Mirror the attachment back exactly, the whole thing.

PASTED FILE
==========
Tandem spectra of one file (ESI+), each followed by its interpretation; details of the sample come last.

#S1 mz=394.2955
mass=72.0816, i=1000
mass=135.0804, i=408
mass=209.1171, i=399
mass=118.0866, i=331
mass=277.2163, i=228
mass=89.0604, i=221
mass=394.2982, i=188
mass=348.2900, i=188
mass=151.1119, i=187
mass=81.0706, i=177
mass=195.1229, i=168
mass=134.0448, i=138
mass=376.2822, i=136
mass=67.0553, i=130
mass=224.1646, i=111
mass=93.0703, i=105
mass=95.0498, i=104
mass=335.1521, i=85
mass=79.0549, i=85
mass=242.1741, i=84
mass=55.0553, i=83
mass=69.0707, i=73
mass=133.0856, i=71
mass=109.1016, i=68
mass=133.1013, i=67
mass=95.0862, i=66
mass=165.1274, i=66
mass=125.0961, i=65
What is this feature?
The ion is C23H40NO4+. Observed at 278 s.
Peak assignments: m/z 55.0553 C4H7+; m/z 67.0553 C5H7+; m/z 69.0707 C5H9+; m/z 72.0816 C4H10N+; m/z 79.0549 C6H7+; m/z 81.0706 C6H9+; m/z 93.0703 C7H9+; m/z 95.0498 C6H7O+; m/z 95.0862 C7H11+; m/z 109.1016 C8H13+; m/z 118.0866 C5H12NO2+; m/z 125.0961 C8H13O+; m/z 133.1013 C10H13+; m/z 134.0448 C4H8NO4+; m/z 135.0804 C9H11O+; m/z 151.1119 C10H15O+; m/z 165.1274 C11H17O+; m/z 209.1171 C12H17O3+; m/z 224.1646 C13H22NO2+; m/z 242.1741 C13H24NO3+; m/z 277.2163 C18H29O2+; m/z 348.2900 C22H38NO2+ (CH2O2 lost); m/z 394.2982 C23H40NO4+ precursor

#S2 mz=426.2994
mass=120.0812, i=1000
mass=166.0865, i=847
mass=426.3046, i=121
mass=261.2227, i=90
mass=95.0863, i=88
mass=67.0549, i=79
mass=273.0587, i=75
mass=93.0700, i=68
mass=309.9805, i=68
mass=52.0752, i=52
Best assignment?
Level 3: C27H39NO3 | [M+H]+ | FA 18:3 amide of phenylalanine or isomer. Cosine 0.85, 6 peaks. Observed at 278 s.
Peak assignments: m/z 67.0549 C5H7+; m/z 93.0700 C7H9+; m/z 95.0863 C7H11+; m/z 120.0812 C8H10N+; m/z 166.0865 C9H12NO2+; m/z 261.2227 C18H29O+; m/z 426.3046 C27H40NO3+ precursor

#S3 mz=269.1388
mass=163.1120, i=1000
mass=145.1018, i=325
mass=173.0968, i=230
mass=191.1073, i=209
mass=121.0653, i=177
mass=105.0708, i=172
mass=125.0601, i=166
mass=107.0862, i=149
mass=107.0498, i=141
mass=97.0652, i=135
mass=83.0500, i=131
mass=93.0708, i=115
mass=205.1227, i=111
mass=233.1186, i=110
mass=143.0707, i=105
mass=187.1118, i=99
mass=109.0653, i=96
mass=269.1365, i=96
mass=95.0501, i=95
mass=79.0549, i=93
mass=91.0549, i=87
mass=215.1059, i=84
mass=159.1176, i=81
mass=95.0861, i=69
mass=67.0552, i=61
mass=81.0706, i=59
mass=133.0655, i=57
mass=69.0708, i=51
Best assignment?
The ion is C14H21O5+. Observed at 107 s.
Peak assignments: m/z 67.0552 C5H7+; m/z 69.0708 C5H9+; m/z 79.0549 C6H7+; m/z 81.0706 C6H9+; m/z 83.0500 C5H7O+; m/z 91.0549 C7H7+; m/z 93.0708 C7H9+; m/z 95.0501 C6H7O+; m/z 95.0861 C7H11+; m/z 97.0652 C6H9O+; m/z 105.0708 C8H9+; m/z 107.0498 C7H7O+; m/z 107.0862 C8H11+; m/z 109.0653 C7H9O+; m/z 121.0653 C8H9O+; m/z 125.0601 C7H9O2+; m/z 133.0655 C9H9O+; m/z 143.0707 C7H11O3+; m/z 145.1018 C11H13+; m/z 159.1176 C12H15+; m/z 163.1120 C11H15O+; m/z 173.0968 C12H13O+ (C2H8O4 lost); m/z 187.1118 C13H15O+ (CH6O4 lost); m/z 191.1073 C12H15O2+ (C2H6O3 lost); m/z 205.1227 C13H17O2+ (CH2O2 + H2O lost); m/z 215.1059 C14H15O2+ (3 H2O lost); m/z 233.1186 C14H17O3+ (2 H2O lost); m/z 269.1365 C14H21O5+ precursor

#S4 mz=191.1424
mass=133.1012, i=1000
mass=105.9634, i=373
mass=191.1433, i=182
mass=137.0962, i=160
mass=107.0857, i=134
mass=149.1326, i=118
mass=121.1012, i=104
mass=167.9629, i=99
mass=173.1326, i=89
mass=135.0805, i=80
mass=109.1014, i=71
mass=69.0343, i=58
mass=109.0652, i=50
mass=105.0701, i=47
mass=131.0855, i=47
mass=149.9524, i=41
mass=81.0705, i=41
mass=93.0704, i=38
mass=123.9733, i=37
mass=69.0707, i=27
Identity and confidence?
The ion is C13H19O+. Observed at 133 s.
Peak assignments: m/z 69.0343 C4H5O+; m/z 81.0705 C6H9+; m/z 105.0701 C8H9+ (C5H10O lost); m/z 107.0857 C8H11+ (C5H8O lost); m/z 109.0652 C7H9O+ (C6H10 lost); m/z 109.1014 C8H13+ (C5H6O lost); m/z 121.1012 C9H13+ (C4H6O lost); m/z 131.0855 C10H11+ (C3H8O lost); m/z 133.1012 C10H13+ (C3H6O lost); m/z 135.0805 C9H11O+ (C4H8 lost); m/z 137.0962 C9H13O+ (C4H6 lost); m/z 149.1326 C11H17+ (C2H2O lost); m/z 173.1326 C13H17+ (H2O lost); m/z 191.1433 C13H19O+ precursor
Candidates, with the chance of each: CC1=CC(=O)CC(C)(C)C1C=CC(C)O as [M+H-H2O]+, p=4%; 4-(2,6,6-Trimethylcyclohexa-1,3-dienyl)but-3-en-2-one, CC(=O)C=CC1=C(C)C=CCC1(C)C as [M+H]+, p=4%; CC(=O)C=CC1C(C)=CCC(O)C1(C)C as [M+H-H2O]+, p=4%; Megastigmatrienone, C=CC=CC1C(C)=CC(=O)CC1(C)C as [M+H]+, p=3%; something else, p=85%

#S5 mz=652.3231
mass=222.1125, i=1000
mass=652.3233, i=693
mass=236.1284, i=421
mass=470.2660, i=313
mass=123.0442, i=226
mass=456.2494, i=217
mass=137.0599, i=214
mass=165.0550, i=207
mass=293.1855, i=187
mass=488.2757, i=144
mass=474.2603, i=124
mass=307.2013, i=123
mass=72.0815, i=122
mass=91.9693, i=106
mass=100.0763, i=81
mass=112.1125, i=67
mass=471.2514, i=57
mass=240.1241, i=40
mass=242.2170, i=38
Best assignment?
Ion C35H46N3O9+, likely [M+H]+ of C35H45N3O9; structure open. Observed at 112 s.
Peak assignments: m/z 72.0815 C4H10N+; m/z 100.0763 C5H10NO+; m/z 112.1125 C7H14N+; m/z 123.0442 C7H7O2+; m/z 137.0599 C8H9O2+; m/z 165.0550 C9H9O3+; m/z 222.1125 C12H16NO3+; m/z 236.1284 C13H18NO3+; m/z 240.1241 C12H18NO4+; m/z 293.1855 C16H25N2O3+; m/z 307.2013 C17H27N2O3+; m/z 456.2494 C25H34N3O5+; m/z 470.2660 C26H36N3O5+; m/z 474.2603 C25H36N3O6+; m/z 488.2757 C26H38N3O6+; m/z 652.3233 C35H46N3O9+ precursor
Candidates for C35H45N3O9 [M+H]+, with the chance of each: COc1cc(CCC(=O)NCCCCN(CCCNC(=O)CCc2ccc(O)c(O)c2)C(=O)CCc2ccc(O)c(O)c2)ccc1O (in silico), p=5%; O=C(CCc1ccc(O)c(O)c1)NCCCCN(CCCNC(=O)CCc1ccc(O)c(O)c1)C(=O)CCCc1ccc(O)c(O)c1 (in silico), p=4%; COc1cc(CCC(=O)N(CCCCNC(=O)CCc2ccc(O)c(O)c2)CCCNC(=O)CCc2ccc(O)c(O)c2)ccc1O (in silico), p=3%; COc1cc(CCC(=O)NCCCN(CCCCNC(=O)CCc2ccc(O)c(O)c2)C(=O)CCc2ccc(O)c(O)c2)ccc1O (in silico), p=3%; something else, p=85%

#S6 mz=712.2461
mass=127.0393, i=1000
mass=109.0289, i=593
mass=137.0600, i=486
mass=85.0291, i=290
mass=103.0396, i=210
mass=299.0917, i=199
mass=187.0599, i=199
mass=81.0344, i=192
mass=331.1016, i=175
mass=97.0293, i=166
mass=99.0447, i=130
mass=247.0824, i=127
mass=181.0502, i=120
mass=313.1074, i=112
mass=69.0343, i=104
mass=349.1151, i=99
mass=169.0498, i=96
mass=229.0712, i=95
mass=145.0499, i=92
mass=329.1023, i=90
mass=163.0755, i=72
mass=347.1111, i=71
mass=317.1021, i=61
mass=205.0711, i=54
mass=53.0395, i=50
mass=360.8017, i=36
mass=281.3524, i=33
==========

Tandem spectra of one file (ESI+), each followed by its interpretation; details of the sample come last.

#S1 mz=394.2955
mass=72.0816, i=1000
mass=135.0804, i=408
mass=209.1171, i=399
mass=118.0866, i=331
mass=277.2163, i=228
mass=89.0604, i=221
mass=394.2982, i=188
mass=348.2900, i=188
mass=151.1119, i=187
mass=81.0706, i=177
mass=195.1229, i=168
mass=134.0448, i=138
mass=376.2822, i=136
mass=67.0553, i=130
mass=224.1646, i=111
mass=93.0703, i=105
mass=95.0498, i=104
mass=335.1521, i=85
mass=79.0549, i=85
mass=242.1741, i=84
mass=55.0553, i=83
mass=69.0707, i=73
mass=133.0856, i=71
mass=109.1016, i=68
mass=133.1013, i=67
mass=95.0862, i=66
mass=165.1274, i=66
mass=125.0961, i=65
What is this feature?
The ion is C23H40NO4+. Observed at 278 s.
Peak assignments: m/z 55.0553 C4H7+; m/z 67.0553 C5H7+; m/z 69.0707 C5H9+; m/z 72.0816 C4H10N+; m/z 79.0549 C6H7+; m/z 81.0706 C6H9+; m/z 93.0703 C7H9+; m/z 95.0498 C6H7O+; m/z 95.0862 C7H11+; m/z 109.1016 C8H13+; m/z 118.0866 C5H12NO2+; m/z 125.0961 C8H13O+; m/z 133.1013 C10H13+; m/z 134.0448 C4H8NO4+; m/z 135.0804 C9H11O+; m/z 151.1119 C10H15O+; m/z 165.1274 C11H17O+; m/z 209.1171 C12H17O3+; m/z 224.1646 C13H22NO2+; m/z 242.1741 C13H24NO3+; m/z 277.2163 C18H29O2+; m/z 348.2900 C22H38NO2+ (CH2O2 lost); m/z 394.2982 C23H40NO4+ precursor

#S2 mz=426.2994
mass=120.0812, i=1000
mass=166.0865, i=847
mass=426.3046, i=121
mass=261.2227, i=90
mass=95.0863, i=88
mass=67.0549, i=79
mass=273.0587, i=75
mass=93.0700, i=68
mass=309.9805, i=68
mass=52.0752, i=52
Best assignment?
Level 3: C27H39NO3 | [M+H]+ | FA 18:3 amide of phenylalanine or isomer. Cosine 0.85, 6 peaks. Observed at 278 s.
Peak assignments: m/z 67.0549 C5H7+; m/z 93.0700 C7H9+; m/z 95.0863 C7H11+; m/z 120.0812 C8H10N+; m/z 166.0865 C9H12NO2+; m/z 261.2227 C18H29O+; m/z 426.3046 C27H40NO3+ precursor

#S3 mz=269.1388
mass=163.1120, i=1000
mass=145.1018, i=325
mass=173.0968, i=230
mass=191.1073, i=209
mass=121.0653, i=177
mass=105.0708, i=172
mass=125.0601, i=166
mass=107.0862, i=149
mass=107.0498, i=141
mass=97.0652, i=135
mass=83.0500, i=131
mass=93.0708, i=115
mass=205.1227, i=111
mass=233.1186, i=110
mass=143.0707, i=105
mass=187.1118, i=99
mass=109.0653, i=96
mass=269.1365, i=96
mass=95.0501, i=95
mass=79.0549, i=93
mass=91.0549, i=87
mass=215.1059, i=84
mass=159.1176, i=81
mass=95.0861, i=69
mass=67.0552, i=61
mass=81.0706, i=59
mass=133.0655, i=57
mass=69.0708, i=51
Best assignment?
The ion is C14H21O5+. Observed at 107 s.
Peak assignments: m/z 67.0552 C5H7+; m/z 69.0708 C5H9+; m/z 79.0549 C6H7+; m/z 81.0706 C6H9+; m/z 83.0500 C5H7O+; m/z 91.0549 C7H7+; m/z 93.0708 C7H9+; m/z 95.0501 C6H7O+; m/z 95.0861 C7H11+; m/z 97.0652 C6H9O+; m/z 105.0708 C8H9+; m/z 107.0498 C7H7O+; m/z 107.0862 C8H11+; m/z 109.0653 C7H9O+; m/z 121.0653 C8H9O+; m/z 125.0601 C7H9O2+; m/z 133.0655 C9H9O+; m/z 143.0707 C7H11O3+; m/z 145.1018 C11H13+; m/z 159.1176 C12H15+; m/z 163.1120 C11H15O+; m/z 173.0968 C12H13O+ (C2H8O4 lost); m/z 187.1118 C13H15O+ (CH6O4 lost); m/z 191.1073 C12H15O2+ (C2H6O3 lost); m/z 205.1227 C13H17O2+ (CH2O2 + H2O lost); m/z 215.1059 C14H15O2+ (3 H2O lost); m/z 233.1186 C14H17O3+ (2 H2O lost); m/z 269.1365 C14H21O5+ precursor

#S4 mz=191.1424
mass=133.1012, i=1000
mass=105.9634, i=373
mass=191.1433, i=182
mass=137.0962, i=160
mass=107.0857, i=134
mass=149.1326, i=118
mass=121.1012, i=104
mass=167.9629, i=99
mass=173.1326, i=89
mass=135.0805, i=80
mass=109.1014, i=71
mass=69.0343, i=58
mass=109.0652, i=50
mass=105.0701, i=47
mass=131.0855, i=47
mass=149.9524, i=41
mass=81.0705, i=41
mass=93.0704, i=38
mass=123.9733, i=37
mass=69.0707, i=27
Identity and confidence?
The ion is C13H19O+. Observed at 133 s.
Peak assignments: m/z 69.0343 C4H5O+; m/z 81.0705 C6H9+; m/z 105.0701 C8H9+ (C5H10O lost); m/z 107.0857 C8H11+ (C5H8O lost); m/z 109.0652 C7H9O+ (C6H10 lost); m/z 109.1014 C8H13+ (C5H6O lost); m/z 121.1012 C9H13+ (C4H6O lost); m/z 131.0855 C10H11+ (C3H8O lost); m/z 133.1012 C10H13+ (C3H6O lost); m/z 135.0805 C9H11O+ (C4H8 lost); m/z 137.0962 C9H13O+ (C4H6 lost); m/z 149.1326 C11H17+ (C2H2O lost); m/z 173.1326 C13H17+ (H2O lost); m/z 191.1433 C13H19O+ precursor
Candidates, with the chance of each: CC1=CC(=O)CC(C)(C)C1C=CC(C)O as [M+H-H2O]+, p=4%; 4-(2,6,6-Trimethylcyclohexa-1,3-dienyl)but-3-en-2-one, CC(=O)C=CC1=C(C)C=CCC1(C)C as [M+H]+, p=4%; CC(=O)C=CC1C(C)=CCC(O)C1(C)C as [M+H-H2O]+, p=4%; Megastigmatrienone, C=CC=CC1C(C)=CC(=O)CC1(C)C as [M+H]+, p=3%; something else, p=85%

#S5 mz=652.3231
mass=222.1125, i=1000
mass=652.3233, i=693
mass=236.1284, i=421
mass=470.2660, i=313
mass=123.0442, i=226
mass=456.2494, i=217
mass=137.0599, i=214
mass=165.0550, i=207
mass=293.1855, i=187
mass=488.2757, i=144
mass=474.2603, i=124
mass=307.2013, i=123
mass=72.0815, i=122
mass=91.9693, i=106
mass=100.0763, i=81
mass=112.1125, i=67
mass=471.2514, i=57
mass=240.1241, i=40
mass=242.2170, i=38
Best assignment?
Ion C35H46N3O9+, likely [M+H]+ of C35H45N3O9; structure open. Observed at 112 s.
Peak assignments: m/z 72.0815 C4H10N+; m/z 100.0763 C5H10NO+; m/z 112.1125 C7H14N+; m/z 123.0442 C7H7O2+; m/z 137.0599 C8H9O2+; m/z 165.0550 C9H9O3+; m/z 222.1125 C12H16NO3+; m/z 236.1284 C13H18NO3+; m/z 240.1241 C12H18NO4+; m/z 293.1855 C16H25N2O3+; m/z 307.2013 C17H27N2O3+; m/z 456.2494 C25H34N3O5+; m/z 470.2660 C26H36N3O5+; m/z 474.2603 C25H36N3O6+; m/z 488.2757 C26H38N3O6+; m/z 652.3233 C35H46N3O9+ precursor
Candidates for C35H45N3O9 [M+H]+, with the chance of each: COc1cc(CCC(=O)NCCCCN(CCCNC(=O)CCc2ccc(O)c(O)c2)C(=O)CCc2ccc(O)c(O)c2)ccc1O (in silico), p=5%; O=C(CCc1ccc(O)c(O)c1)NCCCCN(CCCNC(=O)CCc1ccc(O)c(O)c1)C(=O)CCCc1ccc(O)c(O)c1 (in silico), p=4%; COc1cc(CCC(=O)N(CCCCNC(=O)CCc2ccc(O)c(O)c2)CCCNC(=O)CCc2ccc(O)c(O)c2)ccc1O (in silico), p=3%; COc1cc(CCC(=O)NCCCN(CCCCNC(=O)CCc2ccc(O)c(O)c2)C(=O)CCc2ccc(O)c(O)c2)ccc1O (in silico), p=3%; something else, p=85%

#S6 mz=712.2461
mass=127.0393, i=1000
mass=109.0289, i=593
mass=137.0600, i=486
mass=85.0291, i=290
mass=103.0396, i=210
mass=299.0917, i=199
mass=187.0599, i=199
mass=81.0344, i=192
mass=331.1016, i=175
mass=97.0293, i=166
mass=99.0447, i=130
mass=247.0824, i=127
mass=181.0502, i=120
mass=313.1074, i=112
mass=69.0343, i=104
mass=349.1151, i=99
mass=169.0498, i=96
mass=229.0712, i=95
mass=145.0499, i=92
mass=329.1023, i=90
mass=163.0755, i=72
mass=347.1111, i=71
mass=317.1021, i=61
mass=205.0711, i=54
mass=53.0395, i=50
mass=360.8017, i=36
mass=281.3524, i=33